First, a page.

A disaster has struck and now you have to get out of your house and to a safe location within minutes. If you have a bug-out bag, your first 24 to 72 hours of survival should be a lot easier. In order to be prepared, however, there are some essential items you should definitely have in your bug-out bag.

The bag itself needs to be sturdy, and there are a lot of vendors out there making some great packs out of Cordura nylon. Your bag should be able to hold all of the gear on this list, and potentially more if you think you should add to it. MOLLE webbing allows you to attach items on the outside of the bag for quick and easy access. The pack should also be waterproof and have solid support for prolonged use. The Tacprogear SAP3 pack tops my list of several quality bug-out bags due to its large storage space, rugged build and its ability to be reconfigured for a variety of needs and tastes (tacprogear.com).

All-Terrain Gear

You have no idea what kind of situation you may be faced with. There may be a flood, high winds or even a nuclear attack. You need to carry shelter to protect and hide you if necessary. Simple lean-tos can work, but plenty of vendors make terrific portable shelters you can and should consider for your bug-out bag.

The Catoma Raider is a tent made for people who need shelter in a small, light and rugged way (catomaoutdoor.com). While many quality tents exist in today’s market, few built for survival come in colors that help keep you hidden, which matters more than comfort in a bug-out or survival situation. It’s easy to pack, easy to set up, keeps you dry and even comes already treated with Permethrin to keep bugs away. For a 72-hour escape and survival situation, the Raider is my choice to stay out of the weather.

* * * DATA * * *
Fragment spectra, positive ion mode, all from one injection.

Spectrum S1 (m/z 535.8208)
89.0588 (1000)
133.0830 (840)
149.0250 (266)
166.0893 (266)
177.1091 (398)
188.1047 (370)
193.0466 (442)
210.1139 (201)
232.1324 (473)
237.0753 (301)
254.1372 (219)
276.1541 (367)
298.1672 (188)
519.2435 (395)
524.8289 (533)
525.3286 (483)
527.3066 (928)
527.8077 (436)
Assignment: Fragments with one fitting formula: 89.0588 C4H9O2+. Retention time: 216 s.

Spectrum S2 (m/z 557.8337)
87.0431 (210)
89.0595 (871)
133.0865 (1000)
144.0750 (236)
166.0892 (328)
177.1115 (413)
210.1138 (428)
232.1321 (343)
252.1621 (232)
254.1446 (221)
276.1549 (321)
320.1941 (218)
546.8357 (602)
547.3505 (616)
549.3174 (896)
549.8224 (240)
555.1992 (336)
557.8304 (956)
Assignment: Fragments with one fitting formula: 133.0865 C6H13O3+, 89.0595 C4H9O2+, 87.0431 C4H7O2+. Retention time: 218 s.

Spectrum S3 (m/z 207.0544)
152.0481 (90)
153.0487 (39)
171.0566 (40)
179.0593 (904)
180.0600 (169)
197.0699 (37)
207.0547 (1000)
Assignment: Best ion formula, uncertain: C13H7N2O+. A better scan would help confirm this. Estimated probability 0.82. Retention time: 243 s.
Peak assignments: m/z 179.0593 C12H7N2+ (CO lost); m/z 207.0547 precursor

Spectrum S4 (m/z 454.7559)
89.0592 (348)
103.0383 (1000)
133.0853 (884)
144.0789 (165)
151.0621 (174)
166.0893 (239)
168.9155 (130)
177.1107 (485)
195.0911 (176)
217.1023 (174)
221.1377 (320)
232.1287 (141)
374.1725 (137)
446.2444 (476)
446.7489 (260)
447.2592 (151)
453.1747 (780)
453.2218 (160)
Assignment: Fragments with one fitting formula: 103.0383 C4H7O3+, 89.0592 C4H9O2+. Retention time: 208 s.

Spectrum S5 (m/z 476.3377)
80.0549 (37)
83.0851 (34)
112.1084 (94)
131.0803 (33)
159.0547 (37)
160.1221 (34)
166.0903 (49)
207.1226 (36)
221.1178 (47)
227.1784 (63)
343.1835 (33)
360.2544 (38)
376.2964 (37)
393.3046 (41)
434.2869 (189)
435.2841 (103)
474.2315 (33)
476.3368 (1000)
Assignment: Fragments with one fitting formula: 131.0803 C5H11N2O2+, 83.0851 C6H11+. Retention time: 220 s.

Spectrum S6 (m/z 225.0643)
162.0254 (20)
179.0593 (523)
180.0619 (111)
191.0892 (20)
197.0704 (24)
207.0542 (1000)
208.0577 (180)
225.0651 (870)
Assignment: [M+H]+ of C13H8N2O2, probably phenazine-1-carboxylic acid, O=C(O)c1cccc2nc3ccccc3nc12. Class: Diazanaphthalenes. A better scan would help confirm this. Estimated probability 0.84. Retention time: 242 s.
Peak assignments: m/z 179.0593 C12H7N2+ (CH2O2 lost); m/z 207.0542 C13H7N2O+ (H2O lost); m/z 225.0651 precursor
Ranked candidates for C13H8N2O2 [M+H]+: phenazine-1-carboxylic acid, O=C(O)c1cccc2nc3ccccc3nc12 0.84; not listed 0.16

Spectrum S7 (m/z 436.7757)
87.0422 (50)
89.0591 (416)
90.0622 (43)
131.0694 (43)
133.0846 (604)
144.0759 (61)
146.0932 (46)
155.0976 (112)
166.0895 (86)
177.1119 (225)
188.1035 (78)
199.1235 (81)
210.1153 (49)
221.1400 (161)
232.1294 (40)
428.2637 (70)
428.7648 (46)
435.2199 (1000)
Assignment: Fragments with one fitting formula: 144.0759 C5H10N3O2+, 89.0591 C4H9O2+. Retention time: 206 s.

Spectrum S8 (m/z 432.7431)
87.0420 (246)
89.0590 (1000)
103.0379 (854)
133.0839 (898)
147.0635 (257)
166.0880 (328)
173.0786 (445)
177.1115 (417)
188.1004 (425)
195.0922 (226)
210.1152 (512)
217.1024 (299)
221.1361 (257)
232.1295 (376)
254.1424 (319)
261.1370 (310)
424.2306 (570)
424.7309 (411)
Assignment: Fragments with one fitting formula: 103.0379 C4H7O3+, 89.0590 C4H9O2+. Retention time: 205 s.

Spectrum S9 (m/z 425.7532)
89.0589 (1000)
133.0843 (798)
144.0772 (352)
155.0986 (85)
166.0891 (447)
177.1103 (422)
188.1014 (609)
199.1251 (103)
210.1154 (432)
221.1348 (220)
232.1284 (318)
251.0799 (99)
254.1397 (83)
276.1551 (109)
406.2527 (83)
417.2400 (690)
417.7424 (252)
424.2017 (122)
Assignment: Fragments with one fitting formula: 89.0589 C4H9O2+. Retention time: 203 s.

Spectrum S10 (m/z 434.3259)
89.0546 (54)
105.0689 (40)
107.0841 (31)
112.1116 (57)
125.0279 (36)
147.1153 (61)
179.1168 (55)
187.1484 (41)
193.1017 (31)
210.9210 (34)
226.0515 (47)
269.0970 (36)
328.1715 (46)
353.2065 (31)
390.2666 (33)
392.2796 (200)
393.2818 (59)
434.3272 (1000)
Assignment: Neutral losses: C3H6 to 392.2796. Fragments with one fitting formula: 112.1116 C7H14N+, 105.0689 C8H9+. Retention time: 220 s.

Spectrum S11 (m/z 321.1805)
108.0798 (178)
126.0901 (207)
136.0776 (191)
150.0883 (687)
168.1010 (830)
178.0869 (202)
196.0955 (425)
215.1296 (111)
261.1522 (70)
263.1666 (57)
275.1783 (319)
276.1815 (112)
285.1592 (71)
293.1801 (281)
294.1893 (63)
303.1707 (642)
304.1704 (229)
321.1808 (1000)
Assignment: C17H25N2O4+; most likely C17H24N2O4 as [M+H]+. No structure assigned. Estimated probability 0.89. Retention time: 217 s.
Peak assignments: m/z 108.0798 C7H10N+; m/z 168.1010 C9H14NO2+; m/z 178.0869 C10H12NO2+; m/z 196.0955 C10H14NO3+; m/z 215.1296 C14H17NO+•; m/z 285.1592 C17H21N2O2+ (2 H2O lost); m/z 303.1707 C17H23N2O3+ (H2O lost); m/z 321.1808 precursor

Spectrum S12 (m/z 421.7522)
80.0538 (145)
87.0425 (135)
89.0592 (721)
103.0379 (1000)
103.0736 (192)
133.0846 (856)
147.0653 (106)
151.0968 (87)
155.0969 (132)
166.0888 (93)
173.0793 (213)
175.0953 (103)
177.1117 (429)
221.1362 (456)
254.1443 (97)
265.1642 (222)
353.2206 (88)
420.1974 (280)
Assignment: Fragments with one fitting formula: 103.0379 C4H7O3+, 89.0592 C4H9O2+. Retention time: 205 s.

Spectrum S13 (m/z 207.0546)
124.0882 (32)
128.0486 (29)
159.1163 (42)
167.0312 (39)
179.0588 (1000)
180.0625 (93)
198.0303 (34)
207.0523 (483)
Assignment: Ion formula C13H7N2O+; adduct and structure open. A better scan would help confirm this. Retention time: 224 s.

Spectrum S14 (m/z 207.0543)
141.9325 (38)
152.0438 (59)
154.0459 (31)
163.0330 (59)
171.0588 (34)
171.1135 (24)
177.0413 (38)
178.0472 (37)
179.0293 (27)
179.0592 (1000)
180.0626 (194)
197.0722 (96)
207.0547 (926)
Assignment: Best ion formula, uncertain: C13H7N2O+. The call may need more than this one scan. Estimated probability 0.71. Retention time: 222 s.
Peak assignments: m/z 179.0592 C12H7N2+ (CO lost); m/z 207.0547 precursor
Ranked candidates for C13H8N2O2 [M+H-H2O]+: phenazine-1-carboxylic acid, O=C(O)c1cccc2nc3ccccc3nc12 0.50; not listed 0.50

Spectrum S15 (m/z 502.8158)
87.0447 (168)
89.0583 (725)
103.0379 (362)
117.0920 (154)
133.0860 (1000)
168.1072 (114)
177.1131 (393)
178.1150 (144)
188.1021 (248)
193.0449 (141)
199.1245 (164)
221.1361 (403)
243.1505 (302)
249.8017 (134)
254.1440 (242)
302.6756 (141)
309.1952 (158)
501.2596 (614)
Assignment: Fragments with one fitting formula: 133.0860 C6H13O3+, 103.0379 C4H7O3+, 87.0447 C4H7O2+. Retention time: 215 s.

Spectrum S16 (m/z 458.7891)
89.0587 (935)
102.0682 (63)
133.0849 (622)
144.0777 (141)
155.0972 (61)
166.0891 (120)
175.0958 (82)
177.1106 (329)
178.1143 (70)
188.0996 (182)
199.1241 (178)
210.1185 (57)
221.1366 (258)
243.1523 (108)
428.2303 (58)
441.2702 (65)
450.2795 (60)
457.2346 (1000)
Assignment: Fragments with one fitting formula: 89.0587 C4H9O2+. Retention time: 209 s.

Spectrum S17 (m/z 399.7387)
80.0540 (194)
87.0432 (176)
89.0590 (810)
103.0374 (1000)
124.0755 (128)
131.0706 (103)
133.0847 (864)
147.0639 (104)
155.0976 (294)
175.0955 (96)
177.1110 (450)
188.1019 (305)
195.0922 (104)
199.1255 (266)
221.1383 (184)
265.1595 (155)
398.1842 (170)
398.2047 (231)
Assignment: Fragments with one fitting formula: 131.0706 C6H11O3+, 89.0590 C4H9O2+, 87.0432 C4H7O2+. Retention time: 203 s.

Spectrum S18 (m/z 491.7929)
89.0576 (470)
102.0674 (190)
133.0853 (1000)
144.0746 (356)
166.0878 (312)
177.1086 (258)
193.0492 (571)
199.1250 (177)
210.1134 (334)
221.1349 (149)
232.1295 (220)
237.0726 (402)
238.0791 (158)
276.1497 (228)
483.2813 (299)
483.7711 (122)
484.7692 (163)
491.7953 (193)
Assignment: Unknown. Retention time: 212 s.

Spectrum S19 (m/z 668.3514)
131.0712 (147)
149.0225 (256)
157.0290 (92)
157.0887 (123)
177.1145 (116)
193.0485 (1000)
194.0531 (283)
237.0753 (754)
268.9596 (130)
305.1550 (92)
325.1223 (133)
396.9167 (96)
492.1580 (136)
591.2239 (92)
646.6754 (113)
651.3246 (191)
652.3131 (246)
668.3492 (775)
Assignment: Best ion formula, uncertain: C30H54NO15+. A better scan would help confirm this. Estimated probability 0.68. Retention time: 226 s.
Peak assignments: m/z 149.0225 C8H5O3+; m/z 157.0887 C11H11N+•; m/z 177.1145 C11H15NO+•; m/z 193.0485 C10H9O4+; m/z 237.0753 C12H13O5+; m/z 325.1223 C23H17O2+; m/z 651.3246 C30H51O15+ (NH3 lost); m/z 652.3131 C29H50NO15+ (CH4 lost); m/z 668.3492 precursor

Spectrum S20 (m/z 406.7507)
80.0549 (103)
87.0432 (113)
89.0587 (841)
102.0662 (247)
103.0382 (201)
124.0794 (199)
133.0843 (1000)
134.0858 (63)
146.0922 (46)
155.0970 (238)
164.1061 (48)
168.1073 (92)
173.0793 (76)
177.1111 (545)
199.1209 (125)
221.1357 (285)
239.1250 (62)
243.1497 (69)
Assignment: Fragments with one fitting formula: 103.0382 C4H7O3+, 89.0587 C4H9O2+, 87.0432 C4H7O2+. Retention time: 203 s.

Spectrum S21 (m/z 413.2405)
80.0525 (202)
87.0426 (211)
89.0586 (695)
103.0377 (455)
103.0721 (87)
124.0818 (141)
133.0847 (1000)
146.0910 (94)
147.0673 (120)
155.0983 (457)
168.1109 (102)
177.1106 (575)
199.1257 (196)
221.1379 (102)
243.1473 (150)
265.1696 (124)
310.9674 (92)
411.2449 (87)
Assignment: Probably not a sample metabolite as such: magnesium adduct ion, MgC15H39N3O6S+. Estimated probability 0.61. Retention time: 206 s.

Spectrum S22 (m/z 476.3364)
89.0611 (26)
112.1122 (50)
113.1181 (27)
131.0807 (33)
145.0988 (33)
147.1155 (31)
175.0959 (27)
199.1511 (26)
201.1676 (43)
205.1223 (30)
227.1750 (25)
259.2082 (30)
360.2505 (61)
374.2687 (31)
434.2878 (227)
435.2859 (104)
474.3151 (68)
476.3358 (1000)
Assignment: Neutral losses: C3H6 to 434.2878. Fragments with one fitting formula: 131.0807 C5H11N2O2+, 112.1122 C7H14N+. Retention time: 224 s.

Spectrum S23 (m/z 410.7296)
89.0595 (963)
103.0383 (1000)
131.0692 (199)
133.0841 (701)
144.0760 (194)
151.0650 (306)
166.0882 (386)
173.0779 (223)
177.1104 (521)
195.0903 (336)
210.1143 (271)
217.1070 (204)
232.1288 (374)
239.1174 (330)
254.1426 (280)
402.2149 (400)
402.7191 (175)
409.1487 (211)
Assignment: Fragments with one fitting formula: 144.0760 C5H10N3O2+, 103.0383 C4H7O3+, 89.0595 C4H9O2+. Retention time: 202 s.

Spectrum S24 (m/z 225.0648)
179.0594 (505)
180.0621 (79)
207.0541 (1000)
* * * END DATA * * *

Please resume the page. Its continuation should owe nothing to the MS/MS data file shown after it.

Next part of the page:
Tactical clothing usually has a lot of pockets and is often well made, but it isn’t the best choice for your one set of clothes to count on in a survival and escape situation. A better solution comes from FirstLite, which makes a superb Merino wool clothing line that works to keep you concealed and comfortable (firstlite.com). Synthetic fibers have lots of advantages these days, but wool, especially Merino wool, still serves as a better solution to assisting your body regulate temperature.

You also need to understand how important good hygiene is to your survival. Make sure you have the tools and materials you need in your bug-out bag to sustain good hygiene habits. A washcloth, toothbrush, toothpaste, soap and even toilet paper all make sense. So does a messing kit with washable utensils, a plate or bowl and other items you can use, wash and reuse. Don’t forget soaps either, both for yourself and for your tools.

Fuel Your Escape

Most experts agree that a three-day supply of food makes sense for most bug-out bags. Simple foods work best here, like protein bars, oatmeal and ready-to-eat meals, which can be consumed cold if need be but also heated.

Chances are your local fast-food joint will be compromised, looted or in flames in a situation where you have to reach for your bug-out bag. You’ll need food, and despite some fancy commercial products, simple, proven Datrex rations serve as the very best solution to give you safe and healthy calories to keep you energized, mobile and focused while you escape and establish a plan for sustained survival (datrex.com). Many commercial products hide sugar and empty calories in attractive and tasty meals and should be avoided when everything is right in the world and absolutely avoided when everything is wrong. Datrex also makes water rations that can serve as a rather savvy backup to your own water solutions in a pinch.